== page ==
Another Langer-backed biotech breaks out of stealth mode, aims for the clinic with hearing loss therapy

David Lucchino

Over the last 18 months the team at Frequency Therapeutics’ Kendall Square office has been making quiet progress with its preclinical work on a new approach to curing hearing loss, exploring the potential of a therapeutic technique that emerged out of the lab of MIT’s serial science entrepreneur Bob Langer and his colleague Jeff Karp. Today, though, the stealthy ramp-up is over as the biotech debuts its management team and R&D strategy.

David Lucchino, the CEO, tells me that it all got started years ago when Langer, who’s been working in the regenerative medicine arena, brought up the research he was doing on progenitor cells.

“There are 15,000 hair cells in your ear” which are needed to hear properly, says Chris Loose, co-founder and CSO. Noise and other factors destroy that intricate biologic machinery needed for hearing. But the progenitor stem cells that give life to those cells are lying dormant. And Frequency plans to develop a therapy that can spur them back into business.

That approach — like jump starting a dead battery to get a car back on the road — gave birth to a platform coined progenitor cell activation (PCA), and a strategy to develop small molecules to restore hearing. Frequency believes the platform has the kind of versatility that can take it into other disease fields, such as retinal diseases, skin ailments or diabetes.

Loose and Lucchino, who both worked on Semprus BioSciences, one of more than 30 Langer-inspired biotech startups which was sold in 2012, are part of a 12-member team that’s doing the preclinical work. They plan to jump into human studies in about 18 months. And they’re eager to prove that reviving dormant stem cells could be a much more effective and efficient approach than the more complex science behind stem cell therapeutics.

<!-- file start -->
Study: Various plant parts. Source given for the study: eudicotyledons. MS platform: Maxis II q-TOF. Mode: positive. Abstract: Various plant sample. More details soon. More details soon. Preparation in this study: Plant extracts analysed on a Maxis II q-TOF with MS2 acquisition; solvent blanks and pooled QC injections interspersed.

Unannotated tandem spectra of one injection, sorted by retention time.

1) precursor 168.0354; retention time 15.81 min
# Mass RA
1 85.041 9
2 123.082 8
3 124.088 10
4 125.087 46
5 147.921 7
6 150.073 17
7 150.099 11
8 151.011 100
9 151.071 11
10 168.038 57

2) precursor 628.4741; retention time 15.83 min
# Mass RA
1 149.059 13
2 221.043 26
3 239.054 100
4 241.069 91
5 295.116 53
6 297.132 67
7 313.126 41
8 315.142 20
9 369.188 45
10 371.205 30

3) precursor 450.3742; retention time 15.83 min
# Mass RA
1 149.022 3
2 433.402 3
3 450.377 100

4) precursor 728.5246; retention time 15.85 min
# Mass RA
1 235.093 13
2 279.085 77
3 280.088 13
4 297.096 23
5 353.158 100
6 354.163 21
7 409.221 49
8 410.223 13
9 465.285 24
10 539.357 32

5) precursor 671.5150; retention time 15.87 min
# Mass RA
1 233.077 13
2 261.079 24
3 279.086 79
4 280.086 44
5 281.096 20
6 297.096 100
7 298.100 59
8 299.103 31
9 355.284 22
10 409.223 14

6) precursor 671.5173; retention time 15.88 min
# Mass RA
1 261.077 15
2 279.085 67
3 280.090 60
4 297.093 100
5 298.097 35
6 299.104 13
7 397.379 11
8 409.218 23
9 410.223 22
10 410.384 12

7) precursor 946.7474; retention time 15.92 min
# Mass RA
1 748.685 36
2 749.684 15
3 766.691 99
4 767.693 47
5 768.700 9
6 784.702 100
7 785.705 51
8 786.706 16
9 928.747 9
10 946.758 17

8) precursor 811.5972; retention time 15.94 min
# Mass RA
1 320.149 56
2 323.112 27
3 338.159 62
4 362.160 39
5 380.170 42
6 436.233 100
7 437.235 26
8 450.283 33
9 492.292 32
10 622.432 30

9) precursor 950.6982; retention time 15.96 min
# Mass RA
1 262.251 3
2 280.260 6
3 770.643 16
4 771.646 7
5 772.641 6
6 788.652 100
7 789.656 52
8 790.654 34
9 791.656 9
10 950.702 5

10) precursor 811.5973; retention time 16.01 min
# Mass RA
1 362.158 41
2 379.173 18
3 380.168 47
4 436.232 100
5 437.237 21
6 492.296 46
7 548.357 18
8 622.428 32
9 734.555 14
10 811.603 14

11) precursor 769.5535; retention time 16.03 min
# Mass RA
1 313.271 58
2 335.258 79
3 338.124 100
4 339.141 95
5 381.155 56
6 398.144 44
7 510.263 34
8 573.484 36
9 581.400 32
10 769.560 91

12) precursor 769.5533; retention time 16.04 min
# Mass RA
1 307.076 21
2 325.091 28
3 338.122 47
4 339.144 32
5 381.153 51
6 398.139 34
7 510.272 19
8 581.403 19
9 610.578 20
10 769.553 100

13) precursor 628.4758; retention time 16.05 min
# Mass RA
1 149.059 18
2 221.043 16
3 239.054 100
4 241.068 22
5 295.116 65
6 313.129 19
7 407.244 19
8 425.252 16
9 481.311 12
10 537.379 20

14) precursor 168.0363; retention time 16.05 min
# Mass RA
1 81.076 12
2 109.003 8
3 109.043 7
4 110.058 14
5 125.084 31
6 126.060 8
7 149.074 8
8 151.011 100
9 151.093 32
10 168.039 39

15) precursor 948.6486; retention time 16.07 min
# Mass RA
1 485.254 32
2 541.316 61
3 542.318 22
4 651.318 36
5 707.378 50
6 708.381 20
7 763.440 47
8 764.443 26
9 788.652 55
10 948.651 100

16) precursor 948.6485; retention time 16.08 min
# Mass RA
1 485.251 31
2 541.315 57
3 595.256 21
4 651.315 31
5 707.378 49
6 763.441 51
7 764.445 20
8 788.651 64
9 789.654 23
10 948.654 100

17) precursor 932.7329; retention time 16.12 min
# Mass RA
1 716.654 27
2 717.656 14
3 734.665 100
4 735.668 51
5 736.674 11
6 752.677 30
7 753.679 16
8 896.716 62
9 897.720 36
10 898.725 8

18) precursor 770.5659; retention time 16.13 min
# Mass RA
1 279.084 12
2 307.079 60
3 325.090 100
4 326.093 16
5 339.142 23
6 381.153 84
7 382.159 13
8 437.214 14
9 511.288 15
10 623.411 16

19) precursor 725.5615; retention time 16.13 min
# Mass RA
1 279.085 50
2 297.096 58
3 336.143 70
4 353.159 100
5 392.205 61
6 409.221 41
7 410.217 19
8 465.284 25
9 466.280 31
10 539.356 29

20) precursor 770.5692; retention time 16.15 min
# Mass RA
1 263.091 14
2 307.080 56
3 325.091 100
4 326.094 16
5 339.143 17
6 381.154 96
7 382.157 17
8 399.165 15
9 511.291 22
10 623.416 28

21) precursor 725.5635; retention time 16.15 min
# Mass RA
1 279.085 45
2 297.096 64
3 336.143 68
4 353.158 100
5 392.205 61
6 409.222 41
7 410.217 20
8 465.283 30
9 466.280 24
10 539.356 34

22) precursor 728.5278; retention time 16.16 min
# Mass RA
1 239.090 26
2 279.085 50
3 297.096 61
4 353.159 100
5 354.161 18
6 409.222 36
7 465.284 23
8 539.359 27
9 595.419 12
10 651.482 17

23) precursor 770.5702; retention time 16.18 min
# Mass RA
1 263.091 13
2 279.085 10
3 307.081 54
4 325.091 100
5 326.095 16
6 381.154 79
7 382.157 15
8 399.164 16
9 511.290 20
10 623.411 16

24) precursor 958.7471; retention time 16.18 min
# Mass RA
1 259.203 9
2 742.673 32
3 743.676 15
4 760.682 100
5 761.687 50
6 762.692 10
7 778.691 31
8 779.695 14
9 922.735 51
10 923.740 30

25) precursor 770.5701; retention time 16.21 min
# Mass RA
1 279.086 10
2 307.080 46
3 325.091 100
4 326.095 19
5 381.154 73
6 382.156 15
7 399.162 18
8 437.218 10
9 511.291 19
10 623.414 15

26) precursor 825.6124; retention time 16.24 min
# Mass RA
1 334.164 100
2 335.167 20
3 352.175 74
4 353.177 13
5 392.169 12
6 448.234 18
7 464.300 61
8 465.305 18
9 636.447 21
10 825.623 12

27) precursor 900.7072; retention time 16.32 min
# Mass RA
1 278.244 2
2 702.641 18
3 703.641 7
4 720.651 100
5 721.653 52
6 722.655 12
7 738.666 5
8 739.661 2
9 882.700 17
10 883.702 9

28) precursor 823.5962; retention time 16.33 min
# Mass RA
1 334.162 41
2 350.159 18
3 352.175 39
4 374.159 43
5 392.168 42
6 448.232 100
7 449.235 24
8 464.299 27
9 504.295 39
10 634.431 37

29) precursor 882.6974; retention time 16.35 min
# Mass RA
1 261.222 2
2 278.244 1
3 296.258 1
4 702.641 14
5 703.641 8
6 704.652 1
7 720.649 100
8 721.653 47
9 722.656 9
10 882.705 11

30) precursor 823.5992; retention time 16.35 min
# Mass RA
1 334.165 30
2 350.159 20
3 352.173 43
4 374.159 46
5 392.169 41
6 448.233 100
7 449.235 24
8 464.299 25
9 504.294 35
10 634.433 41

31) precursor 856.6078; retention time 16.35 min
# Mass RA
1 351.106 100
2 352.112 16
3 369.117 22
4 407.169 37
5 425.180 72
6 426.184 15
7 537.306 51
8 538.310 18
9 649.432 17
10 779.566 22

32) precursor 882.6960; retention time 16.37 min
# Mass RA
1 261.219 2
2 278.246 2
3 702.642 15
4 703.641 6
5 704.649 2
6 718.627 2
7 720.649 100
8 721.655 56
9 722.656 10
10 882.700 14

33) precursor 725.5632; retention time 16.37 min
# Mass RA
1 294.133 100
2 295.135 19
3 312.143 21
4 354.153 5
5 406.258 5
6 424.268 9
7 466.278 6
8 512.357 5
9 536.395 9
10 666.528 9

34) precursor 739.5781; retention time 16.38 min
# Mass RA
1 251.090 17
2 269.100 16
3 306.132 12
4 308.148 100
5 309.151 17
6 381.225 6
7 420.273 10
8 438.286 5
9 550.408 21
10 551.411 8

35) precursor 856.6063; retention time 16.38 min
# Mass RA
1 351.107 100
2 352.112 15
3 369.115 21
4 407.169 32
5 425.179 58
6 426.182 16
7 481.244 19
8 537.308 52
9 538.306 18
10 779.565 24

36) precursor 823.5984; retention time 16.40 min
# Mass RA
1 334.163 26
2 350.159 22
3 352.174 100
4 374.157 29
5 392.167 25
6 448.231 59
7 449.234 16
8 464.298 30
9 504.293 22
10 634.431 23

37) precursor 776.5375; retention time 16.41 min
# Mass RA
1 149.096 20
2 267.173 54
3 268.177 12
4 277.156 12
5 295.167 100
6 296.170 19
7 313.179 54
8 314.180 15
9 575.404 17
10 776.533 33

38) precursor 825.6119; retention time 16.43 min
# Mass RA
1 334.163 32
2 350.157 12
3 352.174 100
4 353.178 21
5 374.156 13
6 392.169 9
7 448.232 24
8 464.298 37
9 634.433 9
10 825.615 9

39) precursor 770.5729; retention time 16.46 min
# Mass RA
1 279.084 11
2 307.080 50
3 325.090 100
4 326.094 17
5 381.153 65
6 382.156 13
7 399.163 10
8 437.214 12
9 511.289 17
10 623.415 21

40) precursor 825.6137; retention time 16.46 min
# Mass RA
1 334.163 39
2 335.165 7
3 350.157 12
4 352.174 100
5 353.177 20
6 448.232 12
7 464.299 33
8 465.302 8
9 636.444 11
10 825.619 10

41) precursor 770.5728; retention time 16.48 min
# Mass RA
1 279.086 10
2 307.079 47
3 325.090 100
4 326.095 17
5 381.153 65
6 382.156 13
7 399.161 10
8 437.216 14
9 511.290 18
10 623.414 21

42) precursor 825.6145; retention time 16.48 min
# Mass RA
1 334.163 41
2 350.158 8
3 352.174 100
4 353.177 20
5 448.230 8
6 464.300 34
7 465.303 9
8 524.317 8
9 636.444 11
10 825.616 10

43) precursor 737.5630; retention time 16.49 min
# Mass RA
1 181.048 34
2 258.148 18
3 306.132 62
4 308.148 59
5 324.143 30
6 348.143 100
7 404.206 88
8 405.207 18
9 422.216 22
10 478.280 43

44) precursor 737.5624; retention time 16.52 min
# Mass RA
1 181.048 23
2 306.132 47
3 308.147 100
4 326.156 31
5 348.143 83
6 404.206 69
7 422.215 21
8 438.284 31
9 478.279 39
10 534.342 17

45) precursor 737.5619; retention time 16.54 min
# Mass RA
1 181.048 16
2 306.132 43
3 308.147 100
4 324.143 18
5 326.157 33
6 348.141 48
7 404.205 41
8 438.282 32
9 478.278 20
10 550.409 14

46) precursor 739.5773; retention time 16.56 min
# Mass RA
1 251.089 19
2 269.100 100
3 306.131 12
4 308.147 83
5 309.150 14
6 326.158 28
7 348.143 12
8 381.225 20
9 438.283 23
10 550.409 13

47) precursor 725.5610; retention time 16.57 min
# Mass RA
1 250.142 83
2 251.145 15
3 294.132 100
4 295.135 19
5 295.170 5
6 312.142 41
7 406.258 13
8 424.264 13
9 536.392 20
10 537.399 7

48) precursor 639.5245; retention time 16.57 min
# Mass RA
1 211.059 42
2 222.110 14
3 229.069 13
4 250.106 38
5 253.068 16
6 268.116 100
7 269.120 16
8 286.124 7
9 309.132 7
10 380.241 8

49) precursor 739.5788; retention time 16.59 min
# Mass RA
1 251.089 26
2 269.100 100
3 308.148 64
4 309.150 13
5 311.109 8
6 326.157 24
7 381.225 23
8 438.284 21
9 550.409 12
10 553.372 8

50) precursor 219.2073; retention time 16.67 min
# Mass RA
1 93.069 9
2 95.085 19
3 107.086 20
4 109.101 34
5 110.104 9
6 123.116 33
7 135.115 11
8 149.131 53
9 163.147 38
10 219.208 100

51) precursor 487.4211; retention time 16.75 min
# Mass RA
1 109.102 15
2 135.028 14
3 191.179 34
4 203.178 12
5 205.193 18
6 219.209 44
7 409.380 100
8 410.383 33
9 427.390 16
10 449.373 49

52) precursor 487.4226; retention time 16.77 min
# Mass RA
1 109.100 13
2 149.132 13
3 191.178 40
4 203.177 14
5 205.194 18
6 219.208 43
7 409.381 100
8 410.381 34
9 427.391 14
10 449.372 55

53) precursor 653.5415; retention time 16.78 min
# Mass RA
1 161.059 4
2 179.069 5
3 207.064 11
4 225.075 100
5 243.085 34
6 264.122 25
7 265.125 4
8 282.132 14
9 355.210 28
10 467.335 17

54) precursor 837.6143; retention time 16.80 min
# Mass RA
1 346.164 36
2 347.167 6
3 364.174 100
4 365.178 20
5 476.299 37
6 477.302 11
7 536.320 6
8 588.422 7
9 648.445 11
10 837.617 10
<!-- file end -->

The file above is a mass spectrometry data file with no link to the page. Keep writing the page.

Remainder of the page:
This isn’t your classic biotech startup model, explains Chairman Marc Cohen, another well-connected biotech player drawn by Frequency’s potential. Cohen had been chairman at Acetylon before Celgene acquired the company, and is chairman at C4, which launched with a $73 million round last year. He and his brother run Cobro Ventures. And instead of rounding up venture backers, they’ve been assembling the team and starting the work with some nontraditional backing.

“We have brought together a group of angels, or super angels, I worked with in the past to provide the initial funding of the company,” says Cohen. “That’s a group of people with a similar vision, and we’re looking forward to advance this, get it into the clinic.”

“What’s nice about this space is that the endpoints are crystal clear,” says Loose. “You don’t need extremely long-term outcomes studies. That’s a benefit.”

Frequency is expanding, and it’s also moving away from Kendall Square and into a new facility Alexandria built in Woburn. But while it may be a bit further from the center of the biotech hub, you can expect the biotech to turn up the volume on its next stage of development.

You’re likely to hear them loud and clear.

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